When it comes to improving turkey health and performance, new research by Chr. Hansen shows that two probiotic strains are better than one.
The research, which was published in the proceedings of the 10th Turkey Science and Production Conference in Chester, UK, was conducted to evaluate the effect of BIOPLUS® 2B — a probiotic feed supplement containing unique strains of Bacillus subtilis and Bacillus licheniformis — on turkey performance.
According to Mickaël Rouault, global product manager for Chr. Hansen, the marked improvements in turkey performance confirm synergies between the two Bacillus strains evaluated in the studies.
The studies reinforce the well-documented link between turkey performance and intestinal health,” he said.
Maintaining healthy microbial diversity in the gut is critical not only to meeting turkeys’ unique nutritional needs, but also to limiting harmful bacterial infections that can have a serious economic impact.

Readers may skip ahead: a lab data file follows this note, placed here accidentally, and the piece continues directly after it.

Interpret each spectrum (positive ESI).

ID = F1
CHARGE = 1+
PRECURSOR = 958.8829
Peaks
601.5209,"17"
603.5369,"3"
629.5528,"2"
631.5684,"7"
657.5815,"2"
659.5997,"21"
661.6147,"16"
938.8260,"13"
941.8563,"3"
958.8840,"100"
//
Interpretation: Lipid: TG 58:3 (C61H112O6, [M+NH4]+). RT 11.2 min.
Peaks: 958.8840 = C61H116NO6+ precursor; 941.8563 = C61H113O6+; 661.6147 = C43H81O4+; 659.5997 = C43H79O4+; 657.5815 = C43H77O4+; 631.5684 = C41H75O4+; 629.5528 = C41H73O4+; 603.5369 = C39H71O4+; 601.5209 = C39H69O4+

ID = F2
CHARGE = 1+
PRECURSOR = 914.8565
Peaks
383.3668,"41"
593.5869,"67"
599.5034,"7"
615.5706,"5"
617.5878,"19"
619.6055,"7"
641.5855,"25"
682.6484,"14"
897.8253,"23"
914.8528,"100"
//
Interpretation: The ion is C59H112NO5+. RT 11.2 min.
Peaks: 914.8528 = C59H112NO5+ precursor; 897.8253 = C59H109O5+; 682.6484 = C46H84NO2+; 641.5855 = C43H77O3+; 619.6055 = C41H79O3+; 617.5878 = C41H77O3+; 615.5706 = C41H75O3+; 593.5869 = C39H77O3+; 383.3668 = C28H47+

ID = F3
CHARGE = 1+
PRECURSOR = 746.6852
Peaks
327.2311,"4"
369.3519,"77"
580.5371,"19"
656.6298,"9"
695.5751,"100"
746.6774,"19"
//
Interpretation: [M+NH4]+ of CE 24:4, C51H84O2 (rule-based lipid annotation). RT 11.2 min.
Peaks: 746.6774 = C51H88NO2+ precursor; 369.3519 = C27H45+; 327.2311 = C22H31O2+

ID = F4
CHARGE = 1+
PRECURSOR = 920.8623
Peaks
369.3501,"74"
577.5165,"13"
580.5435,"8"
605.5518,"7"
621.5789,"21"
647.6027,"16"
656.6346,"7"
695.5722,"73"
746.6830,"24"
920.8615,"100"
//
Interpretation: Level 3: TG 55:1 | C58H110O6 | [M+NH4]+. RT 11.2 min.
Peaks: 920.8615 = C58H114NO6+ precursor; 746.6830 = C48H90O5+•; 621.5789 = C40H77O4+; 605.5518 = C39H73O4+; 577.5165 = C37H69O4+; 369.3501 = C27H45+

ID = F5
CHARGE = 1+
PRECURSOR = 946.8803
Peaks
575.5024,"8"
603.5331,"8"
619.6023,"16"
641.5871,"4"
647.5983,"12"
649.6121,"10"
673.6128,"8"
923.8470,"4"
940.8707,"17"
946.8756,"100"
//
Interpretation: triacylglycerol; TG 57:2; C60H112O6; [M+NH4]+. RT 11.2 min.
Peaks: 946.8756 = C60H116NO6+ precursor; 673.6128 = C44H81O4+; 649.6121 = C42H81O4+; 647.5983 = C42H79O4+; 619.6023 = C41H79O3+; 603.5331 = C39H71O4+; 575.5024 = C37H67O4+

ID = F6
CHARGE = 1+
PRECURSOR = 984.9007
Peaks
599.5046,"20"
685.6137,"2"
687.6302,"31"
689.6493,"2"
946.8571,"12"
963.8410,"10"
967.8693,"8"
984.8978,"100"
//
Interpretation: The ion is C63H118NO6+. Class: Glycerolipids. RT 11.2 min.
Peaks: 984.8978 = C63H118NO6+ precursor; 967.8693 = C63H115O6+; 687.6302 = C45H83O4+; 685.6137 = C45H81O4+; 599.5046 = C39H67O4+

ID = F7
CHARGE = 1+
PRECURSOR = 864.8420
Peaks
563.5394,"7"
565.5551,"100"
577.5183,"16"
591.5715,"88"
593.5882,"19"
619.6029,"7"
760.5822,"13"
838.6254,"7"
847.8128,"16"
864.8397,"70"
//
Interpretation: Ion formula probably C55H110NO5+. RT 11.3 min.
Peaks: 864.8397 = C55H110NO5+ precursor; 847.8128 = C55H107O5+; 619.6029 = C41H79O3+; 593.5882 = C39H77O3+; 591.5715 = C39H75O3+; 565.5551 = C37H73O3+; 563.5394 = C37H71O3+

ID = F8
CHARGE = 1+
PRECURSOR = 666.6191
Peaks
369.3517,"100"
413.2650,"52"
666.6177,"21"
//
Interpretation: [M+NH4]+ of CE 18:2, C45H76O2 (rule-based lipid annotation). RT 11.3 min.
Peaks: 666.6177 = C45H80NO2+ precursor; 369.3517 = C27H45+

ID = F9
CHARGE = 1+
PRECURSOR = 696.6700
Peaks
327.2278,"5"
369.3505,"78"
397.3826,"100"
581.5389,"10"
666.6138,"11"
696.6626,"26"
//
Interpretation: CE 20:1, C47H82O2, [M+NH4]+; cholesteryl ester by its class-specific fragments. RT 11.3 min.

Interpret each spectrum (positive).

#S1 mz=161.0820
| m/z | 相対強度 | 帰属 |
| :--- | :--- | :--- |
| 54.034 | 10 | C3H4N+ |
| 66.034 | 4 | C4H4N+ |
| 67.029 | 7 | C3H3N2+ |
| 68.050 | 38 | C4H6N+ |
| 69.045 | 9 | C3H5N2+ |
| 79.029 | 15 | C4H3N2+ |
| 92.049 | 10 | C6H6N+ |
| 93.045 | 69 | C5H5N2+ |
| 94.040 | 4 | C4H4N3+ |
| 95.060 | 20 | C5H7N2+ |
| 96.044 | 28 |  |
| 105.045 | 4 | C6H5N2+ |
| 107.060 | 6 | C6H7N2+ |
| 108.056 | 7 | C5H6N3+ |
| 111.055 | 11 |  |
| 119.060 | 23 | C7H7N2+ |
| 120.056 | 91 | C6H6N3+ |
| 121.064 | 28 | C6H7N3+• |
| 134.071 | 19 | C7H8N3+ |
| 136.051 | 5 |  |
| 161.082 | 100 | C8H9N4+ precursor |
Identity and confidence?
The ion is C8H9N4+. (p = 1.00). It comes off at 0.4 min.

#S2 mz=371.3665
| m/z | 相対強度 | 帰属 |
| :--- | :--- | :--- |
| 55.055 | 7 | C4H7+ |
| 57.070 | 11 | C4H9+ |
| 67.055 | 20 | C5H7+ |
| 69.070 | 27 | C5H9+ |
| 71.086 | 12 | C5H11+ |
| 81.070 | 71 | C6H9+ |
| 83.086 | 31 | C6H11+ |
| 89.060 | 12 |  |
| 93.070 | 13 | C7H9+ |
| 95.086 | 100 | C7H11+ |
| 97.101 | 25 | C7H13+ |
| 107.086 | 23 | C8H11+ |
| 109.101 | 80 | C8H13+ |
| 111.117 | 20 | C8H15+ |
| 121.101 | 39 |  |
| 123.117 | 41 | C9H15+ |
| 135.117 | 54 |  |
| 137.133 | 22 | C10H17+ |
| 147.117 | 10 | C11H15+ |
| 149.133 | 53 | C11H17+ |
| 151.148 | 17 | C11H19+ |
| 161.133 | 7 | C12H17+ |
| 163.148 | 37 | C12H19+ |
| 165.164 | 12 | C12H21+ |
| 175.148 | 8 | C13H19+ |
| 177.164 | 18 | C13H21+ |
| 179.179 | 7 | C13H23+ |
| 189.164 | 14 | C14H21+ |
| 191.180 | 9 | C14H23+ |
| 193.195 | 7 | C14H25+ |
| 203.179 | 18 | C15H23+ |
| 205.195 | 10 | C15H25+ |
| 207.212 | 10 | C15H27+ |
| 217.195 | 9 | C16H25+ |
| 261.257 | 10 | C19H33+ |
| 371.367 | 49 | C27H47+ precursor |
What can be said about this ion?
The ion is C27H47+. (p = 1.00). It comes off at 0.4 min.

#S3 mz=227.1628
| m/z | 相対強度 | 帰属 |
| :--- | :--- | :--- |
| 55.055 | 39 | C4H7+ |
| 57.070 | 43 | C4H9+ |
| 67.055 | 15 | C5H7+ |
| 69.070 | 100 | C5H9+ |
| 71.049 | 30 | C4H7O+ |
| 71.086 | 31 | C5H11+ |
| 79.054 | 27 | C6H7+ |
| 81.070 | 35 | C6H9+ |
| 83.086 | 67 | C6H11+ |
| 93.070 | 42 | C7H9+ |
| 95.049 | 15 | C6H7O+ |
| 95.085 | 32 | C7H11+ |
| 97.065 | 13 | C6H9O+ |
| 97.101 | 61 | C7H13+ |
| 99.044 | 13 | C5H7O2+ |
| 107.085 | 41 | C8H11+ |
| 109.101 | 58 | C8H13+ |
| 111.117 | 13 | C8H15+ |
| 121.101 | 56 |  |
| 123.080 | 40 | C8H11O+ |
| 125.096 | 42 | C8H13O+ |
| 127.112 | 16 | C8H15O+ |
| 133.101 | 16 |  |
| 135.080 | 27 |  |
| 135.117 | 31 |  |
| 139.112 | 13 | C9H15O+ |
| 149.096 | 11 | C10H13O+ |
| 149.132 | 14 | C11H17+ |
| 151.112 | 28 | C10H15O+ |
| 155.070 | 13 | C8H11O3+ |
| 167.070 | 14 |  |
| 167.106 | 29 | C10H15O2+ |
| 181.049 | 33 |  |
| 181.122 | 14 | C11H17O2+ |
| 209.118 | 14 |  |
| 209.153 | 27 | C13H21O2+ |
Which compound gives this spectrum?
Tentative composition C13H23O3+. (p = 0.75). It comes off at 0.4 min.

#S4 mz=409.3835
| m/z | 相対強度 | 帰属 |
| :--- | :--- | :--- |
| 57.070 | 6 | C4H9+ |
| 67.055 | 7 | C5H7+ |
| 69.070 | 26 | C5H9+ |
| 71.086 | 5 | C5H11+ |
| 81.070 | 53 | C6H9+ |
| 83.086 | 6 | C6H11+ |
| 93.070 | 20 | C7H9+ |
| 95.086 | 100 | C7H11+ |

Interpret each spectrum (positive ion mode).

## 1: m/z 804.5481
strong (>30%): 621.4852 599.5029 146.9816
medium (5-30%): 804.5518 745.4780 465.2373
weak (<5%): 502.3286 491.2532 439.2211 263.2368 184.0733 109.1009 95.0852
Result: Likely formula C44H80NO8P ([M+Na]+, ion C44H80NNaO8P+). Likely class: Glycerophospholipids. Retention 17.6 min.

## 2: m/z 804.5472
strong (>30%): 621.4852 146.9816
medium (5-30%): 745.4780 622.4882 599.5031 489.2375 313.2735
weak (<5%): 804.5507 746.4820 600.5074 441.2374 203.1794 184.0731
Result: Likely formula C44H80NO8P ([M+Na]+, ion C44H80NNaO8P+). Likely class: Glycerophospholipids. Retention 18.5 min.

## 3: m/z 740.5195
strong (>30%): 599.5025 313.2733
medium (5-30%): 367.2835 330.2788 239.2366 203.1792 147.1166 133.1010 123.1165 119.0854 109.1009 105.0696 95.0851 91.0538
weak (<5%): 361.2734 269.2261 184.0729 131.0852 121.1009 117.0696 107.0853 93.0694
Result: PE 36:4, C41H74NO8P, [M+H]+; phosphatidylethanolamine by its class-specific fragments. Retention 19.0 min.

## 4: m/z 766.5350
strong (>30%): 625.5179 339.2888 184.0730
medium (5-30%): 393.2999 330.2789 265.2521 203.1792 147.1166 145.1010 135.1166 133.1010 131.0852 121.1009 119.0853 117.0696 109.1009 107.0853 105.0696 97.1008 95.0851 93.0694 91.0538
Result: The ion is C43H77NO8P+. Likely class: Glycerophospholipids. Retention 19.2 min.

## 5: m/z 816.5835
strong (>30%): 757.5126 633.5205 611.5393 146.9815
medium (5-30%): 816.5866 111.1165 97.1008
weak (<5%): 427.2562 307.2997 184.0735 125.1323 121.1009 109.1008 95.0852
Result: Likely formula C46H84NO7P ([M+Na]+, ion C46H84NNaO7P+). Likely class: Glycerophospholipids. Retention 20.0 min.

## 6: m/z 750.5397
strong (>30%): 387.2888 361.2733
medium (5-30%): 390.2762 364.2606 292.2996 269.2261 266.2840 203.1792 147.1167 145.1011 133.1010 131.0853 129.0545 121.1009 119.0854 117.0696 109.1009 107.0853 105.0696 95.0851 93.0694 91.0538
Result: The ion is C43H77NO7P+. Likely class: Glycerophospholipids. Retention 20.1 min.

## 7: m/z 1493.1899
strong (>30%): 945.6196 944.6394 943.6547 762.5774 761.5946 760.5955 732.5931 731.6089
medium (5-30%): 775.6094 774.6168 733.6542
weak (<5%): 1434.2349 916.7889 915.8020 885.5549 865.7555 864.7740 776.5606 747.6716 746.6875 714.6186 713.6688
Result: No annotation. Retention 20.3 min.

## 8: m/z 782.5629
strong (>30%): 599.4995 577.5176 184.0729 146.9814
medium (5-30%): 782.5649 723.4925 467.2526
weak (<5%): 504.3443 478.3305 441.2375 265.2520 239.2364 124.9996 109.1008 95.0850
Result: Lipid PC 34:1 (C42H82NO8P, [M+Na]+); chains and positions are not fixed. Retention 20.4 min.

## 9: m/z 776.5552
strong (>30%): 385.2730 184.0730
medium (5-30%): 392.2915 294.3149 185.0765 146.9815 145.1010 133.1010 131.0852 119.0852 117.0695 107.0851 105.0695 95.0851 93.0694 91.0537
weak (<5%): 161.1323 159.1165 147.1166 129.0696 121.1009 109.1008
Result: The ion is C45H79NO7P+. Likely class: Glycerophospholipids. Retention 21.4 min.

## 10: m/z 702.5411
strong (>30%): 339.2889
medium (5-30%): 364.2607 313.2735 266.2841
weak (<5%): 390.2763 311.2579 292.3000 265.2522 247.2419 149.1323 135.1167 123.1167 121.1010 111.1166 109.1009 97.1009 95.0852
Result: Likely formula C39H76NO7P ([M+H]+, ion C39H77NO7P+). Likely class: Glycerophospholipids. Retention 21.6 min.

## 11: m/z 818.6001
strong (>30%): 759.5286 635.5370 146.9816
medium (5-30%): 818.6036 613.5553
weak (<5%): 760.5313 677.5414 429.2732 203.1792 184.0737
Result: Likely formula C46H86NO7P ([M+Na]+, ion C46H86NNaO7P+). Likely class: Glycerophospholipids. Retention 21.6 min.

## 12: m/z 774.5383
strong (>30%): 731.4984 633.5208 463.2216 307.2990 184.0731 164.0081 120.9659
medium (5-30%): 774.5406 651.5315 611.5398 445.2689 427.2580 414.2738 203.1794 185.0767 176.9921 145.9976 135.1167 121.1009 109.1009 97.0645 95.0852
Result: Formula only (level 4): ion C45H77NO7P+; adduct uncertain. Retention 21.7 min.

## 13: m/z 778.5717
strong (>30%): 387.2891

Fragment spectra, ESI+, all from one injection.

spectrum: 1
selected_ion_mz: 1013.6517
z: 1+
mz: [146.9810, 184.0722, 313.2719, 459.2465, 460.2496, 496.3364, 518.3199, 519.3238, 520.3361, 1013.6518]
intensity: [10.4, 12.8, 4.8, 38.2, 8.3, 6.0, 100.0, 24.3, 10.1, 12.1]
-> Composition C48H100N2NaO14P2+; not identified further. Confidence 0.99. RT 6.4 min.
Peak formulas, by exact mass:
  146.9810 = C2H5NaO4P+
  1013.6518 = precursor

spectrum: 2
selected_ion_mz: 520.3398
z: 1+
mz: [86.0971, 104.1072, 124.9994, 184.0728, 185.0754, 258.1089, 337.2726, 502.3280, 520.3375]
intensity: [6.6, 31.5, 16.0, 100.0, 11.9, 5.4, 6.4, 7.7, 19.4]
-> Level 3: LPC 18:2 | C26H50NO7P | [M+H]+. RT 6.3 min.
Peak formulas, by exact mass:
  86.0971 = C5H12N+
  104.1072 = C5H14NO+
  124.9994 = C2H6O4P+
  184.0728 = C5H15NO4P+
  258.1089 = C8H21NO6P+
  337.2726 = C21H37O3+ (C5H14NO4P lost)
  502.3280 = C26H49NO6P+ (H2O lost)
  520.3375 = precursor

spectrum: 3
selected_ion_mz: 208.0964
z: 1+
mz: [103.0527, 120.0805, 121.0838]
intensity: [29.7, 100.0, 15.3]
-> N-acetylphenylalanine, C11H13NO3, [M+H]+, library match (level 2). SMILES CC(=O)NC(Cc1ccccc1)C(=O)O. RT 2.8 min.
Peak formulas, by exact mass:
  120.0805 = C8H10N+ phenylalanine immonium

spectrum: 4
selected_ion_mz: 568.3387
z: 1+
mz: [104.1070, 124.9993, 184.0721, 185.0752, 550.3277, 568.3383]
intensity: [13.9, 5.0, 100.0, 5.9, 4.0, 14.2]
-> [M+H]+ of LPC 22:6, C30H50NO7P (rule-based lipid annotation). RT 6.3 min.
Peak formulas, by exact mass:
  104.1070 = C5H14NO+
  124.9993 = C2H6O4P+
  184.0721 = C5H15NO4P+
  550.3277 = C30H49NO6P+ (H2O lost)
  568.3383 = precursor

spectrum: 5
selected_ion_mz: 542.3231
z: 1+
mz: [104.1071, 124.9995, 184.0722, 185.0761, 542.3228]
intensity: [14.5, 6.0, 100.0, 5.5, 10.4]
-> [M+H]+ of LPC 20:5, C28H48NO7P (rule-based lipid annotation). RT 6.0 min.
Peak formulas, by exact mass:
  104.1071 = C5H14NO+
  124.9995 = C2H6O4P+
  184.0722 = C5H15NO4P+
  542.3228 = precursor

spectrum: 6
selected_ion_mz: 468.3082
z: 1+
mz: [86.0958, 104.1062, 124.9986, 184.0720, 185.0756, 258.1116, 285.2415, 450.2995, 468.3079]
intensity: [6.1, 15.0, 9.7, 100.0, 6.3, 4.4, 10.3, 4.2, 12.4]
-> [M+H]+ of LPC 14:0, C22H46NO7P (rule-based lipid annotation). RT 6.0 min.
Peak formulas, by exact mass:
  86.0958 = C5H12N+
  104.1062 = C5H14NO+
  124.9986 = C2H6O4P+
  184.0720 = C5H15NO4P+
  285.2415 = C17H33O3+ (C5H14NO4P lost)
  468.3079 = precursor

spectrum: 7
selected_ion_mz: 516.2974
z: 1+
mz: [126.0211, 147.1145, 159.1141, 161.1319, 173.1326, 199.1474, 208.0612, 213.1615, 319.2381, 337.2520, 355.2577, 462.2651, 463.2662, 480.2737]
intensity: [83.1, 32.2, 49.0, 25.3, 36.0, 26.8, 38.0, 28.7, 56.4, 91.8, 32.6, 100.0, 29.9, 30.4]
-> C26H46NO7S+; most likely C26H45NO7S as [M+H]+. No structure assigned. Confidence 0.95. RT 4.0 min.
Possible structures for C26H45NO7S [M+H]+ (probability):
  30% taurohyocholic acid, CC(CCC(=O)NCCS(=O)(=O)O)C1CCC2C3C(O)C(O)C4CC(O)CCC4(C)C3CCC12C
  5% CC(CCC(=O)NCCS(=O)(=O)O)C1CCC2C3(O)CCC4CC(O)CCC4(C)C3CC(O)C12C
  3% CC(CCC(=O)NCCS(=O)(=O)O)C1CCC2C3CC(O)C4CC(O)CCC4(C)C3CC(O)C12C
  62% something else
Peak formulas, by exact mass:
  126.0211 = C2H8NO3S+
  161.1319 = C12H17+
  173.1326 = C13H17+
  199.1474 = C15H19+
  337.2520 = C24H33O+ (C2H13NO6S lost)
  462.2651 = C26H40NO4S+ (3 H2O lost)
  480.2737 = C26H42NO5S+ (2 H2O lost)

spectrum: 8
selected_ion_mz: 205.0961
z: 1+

The Bacillus strains in BIOPLUS® 2B have been shown to work in different, but complementary ways to support healthy digestive function, making the dual-strain supplement a smart choice for keeping turkeys healthy and high-performing.
Global Product Manager Commercial Development – Animal Health, Poultry
Both studies were conducted under commercial-like conditions to determine the impact of BIOPLUS® 2B supplementation on several production parameters.
The first trial was conducted in 630 Big 6 day-old turkeys allocated to one of three different test groups: one received BIOPLUS® 2B for the first 28 days of the study, while another received the probiotic supplement for all 56 days.
A third group did not receive any probiotics and served as control. In the second trial, 300 Hybrid Converter day-old turkeys were assigned to one of two test groups: one unsupplemented control group, and one that received BIOPLUS® 2B for all 84 days of the study.
Both trials showed substantial improvements in production parameters in birds fed diets containing BIOPLUS® 2B. Body weights of turkeys from the probiotic groups were significantly higher than control at day 28 and numerically higher at day 56 (Table 1). Birds that received probiotics for all 56 days of the study also demonstrated a 4.5-point improvement in feed conversion compared to control (1,901 and 1,856, respectively).
iciency Factor (EPEF) was also significantly improved